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Sunday, Jun 4, 2023

Business Vs. Politics: Different Sides of Leadership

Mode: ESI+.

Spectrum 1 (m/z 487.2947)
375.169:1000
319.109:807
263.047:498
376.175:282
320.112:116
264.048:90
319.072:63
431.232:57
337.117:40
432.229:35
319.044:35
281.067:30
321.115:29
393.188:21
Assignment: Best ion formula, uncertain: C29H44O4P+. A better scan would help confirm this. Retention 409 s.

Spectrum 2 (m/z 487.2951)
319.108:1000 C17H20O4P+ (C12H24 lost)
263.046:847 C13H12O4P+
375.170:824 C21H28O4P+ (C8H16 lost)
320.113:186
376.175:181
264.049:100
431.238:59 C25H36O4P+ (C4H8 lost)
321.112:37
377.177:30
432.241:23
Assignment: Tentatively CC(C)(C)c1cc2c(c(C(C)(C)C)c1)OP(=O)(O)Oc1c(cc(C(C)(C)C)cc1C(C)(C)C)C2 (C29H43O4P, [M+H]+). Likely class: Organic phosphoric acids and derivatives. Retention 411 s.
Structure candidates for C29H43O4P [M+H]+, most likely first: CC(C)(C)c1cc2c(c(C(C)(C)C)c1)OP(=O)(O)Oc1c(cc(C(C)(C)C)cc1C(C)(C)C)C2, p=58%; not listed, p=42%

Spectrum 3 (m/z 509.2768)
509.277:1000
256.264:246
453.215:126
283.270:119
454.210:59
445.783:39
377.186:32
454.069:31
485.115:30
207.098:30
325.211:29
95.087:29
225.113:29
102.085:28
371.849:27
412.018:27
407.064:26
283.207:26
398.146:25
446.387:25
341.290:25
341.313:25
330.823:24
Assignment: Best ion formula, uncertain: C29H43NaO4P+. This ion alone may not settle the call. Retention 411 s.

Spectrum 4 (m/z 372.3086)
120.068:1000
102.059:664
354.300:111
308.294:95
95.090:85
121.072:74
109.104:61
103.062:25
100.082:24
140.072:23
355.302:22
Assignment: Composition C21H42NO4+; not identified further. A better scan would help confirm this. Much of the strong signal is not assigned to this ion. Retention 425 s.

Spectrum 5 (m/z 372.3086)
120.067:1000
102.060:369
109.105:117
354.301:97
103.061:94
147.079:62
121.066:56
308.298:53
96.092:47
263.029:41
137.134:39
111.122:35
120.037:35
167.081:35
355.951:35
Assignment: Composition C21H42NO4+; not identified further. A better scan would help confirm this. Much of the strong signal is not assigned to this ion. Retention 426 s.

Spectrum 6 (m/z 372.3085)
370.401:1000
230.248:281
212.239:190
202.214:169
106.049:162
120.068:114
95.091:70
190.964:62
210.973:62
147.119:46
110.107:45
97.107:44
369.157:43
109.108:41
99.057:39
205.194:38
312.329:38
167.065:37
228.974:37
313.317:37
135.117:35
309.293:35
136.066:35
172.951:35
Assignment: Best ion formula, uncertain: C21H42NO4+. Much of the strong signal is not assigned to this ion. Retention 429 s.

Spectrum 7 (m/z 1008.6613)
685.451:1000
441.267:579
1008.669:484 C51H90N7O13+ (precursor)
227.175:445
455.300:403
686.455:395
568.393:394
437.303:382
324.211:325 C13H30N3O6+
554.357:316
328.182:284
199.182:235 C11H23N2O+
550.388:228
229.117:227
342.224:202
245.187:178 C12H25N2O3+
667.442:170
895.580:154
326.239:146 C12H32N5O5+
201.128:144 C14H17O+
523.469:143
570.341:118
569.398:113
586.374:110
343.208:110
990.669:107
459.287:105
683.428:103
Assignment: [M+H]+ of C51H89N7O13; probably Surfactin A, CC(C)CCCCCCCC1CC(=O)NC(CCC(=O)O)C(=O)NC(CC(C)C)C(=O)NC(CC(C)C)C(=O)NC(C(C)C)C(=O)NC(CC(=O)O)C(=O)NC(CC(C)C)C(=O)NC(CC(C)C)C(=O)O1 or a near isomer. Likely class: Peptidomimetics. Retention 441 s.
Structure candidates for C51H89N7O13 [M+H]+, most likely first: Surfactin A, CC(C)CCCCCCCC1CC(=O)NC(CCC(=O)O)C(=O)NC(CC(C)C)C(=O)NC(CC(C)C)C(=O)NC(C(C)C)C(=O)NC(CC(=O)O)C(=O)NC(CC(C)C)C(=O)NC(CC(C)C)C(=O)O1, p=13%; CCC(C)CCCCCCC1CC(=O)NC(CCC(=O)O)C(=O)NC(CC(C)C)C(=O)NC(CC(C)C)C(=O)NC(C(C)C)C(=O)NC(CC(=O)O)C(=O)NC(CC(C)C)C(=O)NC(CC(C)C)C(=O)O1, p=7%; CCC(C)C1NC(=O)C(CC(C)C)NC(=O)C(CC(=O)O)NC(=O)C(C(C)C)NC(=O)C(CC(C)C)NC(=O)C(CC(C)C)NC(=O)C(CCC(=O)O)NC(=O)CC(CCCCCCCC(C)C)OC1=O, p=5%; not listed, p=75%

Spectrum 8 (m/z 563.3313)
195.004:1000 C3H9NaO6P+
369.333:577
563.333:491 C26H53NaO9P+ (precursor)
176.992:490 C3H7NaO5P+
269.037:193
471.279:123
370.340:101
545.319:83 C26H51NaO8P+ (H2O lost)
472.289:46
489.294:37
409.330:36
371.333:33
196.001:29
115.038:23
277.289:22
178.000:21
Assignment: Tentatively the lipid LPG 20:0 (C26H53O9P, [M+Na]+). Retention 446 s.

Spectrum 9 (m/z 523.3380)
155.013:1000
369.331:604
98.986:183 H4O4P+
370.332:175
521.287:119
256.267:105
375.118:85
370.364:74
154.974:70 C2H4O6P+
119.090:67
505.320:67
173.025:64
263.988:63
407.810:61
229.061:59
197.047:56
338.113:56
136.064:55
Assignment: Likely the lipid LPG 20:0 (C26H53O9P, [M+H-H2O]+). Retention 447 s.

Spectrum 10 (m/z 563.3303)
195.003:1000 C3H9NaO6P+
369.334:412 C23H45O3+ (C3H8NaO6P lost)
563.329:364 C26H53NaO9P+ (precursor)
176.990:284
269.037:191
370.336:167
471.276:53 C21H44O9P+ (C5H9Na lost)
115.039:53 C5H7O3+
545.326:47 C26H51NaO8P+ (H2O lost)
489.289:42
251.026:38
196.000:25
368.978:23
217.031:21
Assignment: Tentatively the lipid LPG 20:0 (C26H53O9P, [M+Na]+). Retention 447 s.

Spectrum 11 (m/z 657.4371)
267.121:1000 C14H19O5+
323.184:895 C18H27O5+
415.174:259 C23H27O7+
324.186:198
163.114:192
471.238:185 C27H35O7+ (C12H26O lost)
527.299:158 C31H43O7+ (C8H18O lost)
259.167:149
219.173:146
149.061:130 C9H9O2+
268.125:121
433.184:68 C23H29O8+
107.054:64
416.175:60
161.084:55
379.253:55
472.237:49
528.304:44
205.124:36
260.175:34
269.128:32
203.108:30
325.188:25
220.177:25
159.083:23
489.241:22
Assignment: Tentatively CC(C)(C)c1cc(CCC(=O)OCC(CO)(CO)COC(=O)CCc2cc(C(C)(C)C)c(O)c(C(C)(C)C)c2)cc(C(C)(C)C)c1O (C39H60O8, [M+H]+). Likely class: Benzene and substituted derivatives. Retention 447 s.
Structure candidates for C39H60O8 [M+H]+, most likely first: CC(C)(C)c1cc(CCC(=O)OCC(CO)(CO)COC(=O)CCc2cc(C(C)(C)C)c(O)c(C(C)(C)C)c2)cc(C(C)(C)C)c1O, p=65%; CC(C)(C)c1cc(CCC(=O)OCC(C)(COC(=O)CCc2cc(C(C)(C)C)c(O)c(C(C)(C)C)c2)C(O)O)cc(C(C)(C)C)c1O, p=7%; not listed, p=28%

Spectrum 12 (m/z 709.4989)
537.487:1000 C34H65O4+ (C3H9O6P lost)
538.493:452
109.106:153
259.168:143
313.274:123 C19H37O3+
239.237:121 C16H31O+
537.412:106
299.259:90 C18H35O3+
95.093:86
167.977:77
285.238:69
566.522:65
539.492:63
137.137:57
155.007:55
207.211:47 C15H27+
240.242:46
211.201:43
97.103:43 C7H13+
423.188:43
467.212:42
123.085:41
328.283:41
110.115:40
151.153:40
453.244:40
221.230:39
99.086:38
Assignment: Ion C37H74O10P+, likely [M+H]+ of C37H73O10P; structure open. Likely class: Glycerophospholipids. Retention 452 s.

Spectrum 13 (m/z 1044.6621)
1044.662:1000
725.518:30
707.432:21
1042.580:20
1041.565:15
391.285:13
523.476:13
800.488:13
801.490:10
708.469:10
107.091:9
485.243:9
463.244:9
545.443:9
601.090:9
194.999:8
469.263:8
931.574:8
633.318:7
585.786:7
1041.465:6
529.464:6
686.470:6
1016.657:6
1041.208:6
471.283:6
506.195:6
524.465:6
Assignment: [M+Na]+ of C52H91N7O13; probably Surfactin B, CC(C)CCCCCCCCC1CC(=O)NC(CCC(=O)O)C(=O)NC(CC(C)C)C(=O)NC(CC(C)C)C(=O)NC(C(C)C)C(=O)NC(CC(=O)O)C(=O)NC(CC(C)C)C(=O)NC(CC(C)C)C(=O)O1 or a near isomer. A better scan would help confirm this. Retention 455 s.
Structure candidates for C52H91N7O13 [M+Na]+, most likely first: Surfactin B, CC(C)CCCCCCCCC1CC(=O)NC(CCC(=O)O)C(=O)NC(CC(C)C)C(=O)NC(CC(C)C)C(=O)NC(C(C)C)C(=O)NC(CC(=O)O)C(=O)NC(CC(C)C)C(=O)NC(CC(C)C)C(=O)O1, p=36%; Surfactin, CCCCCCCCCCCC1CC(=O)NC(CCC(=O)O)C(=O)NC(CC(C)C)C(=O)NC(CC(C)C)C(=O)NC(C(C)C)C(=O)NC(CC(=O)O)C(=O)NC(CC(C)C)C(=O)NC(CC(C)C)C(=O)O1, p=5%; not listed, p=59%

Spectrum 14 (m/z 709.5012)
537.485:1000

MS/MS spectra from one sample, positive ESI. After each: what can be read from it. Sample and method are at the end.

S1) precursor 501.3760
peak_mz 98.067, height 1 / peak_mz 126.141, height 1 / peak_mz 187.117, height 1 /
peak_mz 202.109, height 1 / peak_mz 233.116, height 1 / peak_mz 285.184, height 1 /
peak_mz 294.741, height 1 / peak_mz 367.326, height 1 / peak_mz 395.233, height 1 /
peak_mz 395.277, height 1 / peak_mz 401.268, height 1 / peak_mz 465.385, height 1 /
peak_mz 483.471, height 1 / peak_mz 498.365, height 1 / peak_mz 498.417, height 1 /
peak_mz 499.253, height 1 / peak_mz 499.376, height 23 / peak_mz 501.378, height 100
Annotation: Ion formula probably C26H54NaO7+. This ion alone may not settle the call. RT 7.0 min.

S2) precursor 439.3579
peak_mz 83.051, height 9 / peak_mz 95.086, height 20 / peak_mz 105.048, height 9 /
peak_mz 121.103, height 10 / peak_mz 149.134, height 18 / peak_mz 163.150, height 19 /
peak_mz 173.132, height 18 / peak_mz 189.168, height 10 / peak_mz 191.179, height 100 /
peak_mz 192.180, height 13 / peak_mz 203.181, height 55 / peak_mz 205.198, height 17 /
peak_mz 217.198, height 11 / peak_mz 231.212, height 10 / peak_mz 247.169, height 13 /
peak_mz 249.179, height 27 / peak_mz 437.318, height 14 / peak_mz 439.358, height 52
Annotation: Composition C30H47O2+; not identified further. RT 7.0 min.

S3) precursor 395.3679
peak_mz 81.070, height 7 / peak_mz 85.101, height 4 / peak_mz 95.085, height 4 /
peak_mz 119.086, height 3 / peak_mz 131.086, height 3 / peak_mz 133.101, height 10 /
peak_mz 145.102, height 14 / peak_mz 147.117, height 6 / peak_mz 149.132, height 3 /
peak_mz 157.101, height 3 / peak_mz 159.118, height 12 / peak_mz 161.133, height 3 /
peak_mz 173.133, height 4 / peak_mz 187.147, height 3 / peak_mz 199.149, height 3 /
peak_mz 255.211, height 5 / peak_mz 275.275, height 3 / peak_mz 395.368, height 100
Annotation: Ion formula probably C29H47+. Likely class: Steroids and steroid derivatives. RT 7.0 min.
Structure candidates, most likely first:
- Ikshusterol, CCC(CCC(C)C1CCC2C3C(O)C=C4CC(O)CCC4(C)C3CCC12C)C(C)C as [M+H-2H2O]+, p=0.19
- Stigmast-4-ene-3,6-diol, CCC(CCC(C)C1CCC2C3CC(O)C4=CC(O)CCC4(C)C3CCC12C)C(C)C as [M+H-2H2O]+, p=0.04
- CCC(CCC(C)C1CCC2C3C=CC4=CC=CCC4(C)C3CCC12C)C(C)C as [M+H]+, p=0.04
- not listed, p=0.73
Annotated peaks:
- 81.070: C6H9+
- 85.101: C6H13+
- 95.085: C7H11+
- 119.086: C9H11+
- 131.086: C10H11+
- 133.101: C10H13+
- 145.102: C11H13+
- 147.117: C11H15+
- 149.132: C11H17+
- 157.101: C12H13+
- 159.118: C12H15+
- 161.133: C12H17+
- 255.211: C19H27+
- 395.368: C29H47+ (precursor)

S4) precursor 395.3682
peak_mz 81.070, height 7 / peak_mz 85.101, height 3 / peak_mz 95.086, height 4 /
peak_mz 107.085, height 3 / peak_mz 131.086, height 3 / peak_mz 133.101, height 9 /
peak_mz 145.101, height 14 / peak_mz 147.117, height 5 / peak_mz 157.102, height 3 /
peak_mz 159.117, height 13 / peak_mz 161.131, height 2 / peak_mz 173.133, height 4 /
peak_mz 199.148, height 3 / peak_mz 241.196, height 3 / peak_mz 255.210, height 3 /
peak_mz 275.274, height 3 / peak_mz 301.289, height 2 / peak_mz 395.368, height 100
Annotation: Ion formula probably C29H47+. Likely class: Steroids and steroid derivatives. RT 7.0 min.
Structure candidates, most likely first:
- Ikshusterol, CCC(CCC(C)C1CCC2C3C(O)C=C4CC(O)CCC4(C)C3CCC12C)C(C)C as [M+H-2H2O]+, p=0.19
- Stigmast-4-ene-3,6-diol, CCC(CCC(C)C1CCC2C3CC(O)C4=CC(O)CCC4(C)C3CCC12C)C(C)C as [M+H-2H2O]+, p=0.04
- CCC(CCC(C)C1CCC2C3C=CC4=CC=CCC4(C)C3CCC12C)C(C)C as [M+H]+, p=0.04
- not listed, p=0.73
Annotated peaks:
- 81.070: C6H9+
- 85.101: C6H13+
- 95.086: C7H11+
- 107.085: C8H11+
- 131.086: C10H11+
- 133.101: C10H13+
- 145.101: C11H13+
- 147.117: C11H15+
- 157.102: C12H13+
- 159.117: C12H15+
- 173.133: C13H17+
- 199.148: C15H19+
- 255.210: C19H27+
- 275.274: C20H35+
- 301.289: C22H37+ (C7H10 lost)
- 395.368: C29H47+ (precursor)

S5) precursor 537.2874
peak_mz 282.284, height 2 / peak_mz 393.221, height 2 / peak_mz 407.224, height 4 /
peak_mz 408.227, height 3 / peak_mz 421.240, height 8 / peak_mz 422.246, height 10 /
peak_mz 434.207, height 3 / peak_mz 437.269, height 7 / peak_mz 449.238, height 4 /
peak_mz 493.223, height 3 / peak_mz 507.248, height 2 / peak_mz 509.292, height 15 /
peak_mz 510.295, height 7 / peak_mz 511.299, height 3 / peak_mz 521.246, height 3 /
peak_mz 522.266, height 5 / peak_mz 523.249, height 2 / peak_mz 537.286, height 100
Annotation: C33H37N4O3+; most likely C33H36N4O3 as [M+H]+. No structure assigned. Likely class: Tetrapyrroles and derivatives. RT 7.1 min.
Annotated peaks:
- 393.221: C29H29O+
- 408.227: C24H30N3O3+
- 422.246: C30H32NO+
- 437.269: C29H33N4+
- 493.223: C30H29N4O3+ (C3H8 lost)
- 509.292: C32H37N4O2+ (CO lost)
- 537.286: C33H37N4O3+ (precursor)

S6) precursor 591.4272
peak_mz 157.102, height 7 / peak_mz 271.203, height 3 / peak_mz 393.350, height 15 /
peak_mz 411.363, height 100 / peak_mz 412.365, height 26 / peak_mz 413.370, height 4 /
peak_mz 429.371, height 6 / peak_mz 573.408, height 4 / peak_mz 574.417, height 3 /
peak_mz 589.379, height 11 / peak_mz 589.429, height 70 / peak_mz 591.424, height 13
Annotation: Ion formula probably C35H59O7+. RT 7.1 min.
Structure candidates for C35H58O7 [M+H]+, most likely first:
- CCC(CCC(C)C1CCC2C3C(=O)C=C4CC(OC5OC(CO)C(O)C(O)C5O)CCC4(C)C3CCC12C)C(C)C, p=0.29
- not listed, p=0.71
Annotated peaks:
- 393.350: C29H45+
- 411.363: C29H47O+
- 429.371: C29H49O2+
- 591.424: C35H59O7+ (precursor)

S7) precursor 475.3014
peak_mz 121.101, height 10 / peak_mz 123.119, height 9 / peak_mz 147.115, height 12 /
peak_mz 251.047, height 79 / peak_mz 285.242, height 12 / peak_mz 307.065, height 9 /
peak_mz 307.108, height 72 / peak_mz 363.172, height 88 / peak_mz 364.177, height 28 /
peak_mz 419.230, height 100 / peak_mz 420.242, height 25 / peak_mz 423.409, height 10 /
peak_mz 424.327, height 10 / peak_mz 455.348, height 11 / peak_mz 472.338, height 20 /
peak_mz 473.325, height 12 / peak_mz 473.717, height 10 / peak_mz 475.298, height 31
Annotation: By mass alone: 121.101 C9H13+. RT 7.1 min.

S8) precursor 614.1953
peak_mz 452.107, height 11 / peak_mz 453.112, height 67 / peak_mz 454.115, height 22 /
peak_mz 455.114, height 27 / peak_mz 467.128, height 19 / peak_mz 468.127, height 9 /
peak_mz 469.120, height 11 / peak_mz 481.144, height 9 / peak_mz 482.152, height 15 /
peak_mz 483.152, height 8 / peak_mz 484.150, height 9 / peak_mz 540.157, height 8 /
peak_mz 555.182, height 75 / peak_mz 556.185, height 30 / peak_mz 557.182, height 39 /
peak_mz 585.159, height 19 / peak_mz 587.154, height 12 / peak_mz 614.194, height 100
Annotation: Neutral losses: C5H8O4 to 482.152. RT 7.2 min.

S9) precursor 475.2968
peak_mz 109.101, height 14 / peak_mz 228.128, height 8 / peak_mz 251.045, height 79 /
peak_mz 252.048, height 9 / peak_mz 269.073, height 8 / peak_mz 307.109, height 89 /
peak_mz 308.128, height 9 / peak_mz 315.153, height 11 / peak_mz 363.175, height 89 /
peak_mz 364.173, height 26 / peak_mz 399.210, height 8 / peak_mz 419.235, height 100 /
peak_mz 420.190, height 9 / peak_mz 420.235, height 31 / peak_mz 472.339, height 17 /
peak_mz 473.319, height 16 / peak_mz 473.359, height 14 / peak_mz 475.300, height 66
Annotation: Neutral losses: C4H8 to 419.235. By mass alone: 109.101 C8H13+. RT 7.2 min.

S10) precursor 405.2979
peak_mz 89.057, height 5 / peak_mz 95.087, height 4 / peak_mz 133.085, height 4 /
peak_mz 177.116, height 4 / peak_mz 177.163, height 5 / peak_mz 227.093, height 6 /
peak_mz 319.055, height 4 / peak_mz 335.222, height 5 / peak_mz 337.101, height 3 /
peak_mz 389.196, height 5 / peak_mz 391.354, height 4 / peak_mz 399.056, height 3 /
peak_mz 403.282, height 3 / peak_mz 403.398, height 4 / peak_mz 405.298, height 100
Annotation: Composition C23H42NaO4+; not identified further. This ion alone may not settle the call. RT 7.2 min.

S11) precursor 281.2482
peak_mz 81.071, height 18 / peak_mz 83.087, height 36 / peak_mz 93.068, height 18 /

Wendy Greuel fought an uphill battle on her way to the City Council. Her name recognition was low, and her opponent was a veteran of the state legislature. Now, she’s riding a wave of success, having guided a high-profile tax reform system through city hall with the help of thousands of local business people. Before term limits were imposed, Wendy Greuel may have had an even tougher time of getting elected to her seat on the City Council. Although she had worked for Mayor Tom Bradley, she wasn’t entrenched in Los Angeles’ political scene and didn’t have an extensive donor list. But as an executive at DreamWorks, Greuel had an insight into the workings of Los Angeles’ economy that a City Hall lifer would have missed out on. She was the opposite of the elected officials that term limits proponents were railing against. In doing their jobs, where do council members with politics in their blood diverge from their colleagues who come from private sector backgrounds? “I know how a corporation feels when they make a decision, what’s a tipping point for them in where they decide to locate a business or do location filming,” Greuel said. “There’s a domino effect in having filming happen in Los Angeles, it employs caterers, security, parking attendants. The growth is exponential.” Greuel said that in working with the city’s 14 other council members, she’s tried to distribute the knowledge she’s gleaned in her different careers while at the same time learning from her colleagues, some who have held political positions all their lives. “What I’ve tried to do is use the experiences I’ve had in the variety of roles that I’ve played, just like they educated me on their own experiences,” Greuel said. Different backgrounds The Valley’s council representatives are a motley group. Dennis Zine is a veteran of the LAPD, while Jack Weiss worked in all three branches of the federal government before launching his local political career. Tony Cardenas has run his own engineering company and worked in the state legislature and Greig Smith worked for years as his predecessor’s chief of staff. Alex Padilla started his political career in Senator Dianne Feinstein’s office; he worked for Tony Cardenas when he was an assemblyman, on the building and safety commission and eventually became the third youngest person to be elected to a Los Angeles city office. Tom LaBonge has worked in public service for over 27 years. Attacking long-serving politicians and anyone who works in public service is of course a crowd pleaser; campaigning as a political outsider has been effective for plenty of public officials including Richard Riordan, Arnold Schwarzenegger and George W. Bush, to name a few. But for those working in a city council that’s been described as home to 15 miniature mayors, some representatives say the right attitude will carry a person further than the right background. “You have to have the art of compromise in order to be an effective elected official, you’ll see more defeats if you work as an individual,” said Councilman Dennis Zine. “There are people I’ve seen who haven’t adjusted well, because they haven’t learned that you have to work with an open intellect and a certain level of maturity.” Mayor James Hahn is described as a career politician in the purest sense of the term. His opponents and even some allies say that he never adjusted well to the mayor’s office despite spending years as an elected official in the city. Two of the Valley’s most effective and well-known representatives, Greuel and Padilla, are polar opposites when it comes to a political education. However, each of them has managed to gain the respect of their peers and affect landmark changes citywide and in their respective details. Padilla has made economic development in his district a priority, working alongside the Community Redevelopment District to rejuvenate the former Price Pfister property, which will soon be the site of a new Lowe’s home improvement store. As proud as he is of successful efforts to bring more retailers into his district, Padilla says the lack of high paying jobs is a big problem. To address the issue, he’s been working to lure more financial services companies to the district. Operating as an insider Padilla, while known for cooperation with local business groups on his mission to revitalize business, knows how to operate in the city council as an insider. He managed to be elected as council president in 2001, and was re-elected in 2003. He is chair of the City Council’s Rule and Elections Committee, Vice-chair of the Arts, Parks, Health and Aging Committee and the Environmental Quality and Waste Management Committee and was Chair of the Ad Hoc Committee on the Democratic National Convention. Padilla is credited as bringing the city’s Children’s Museum to the Hansen Dam in the Northeast Valley virtually single-handedly. Last year, Padilla, worked with the League of California Cities to lead Los Angeles’ effort to negotiate with Gov. Schwarzenegger to get $49 million that the state had siphoned from local property taxes. He also worked to pass Proposition 1A last November, which prevents the state from taking more money from local governments with impunity. Padilla was remarkably successful in negotiating with Schwarzenegger, who, during his election campaign, characterized “career politicians,” as being out of touch with the people they’re charged with protecting. Greuel, who co-wrote business tax reform that passed with unanimous council approval last year, worked outside political establishments to garner support for the reforms. She said that when she first proposed tax reform more than two years ago to her political consultants, they laughed, saying that she’d never get voter support for such an unexciting issue. She managed to rally the support of business people in the Valley and city-wide, however, and by the time tax reforms passed, the legislation had turned into a media draw. Greuel said that during her tax reform campaign, her office received more than 1,000 supportive e-mails from business people around the city.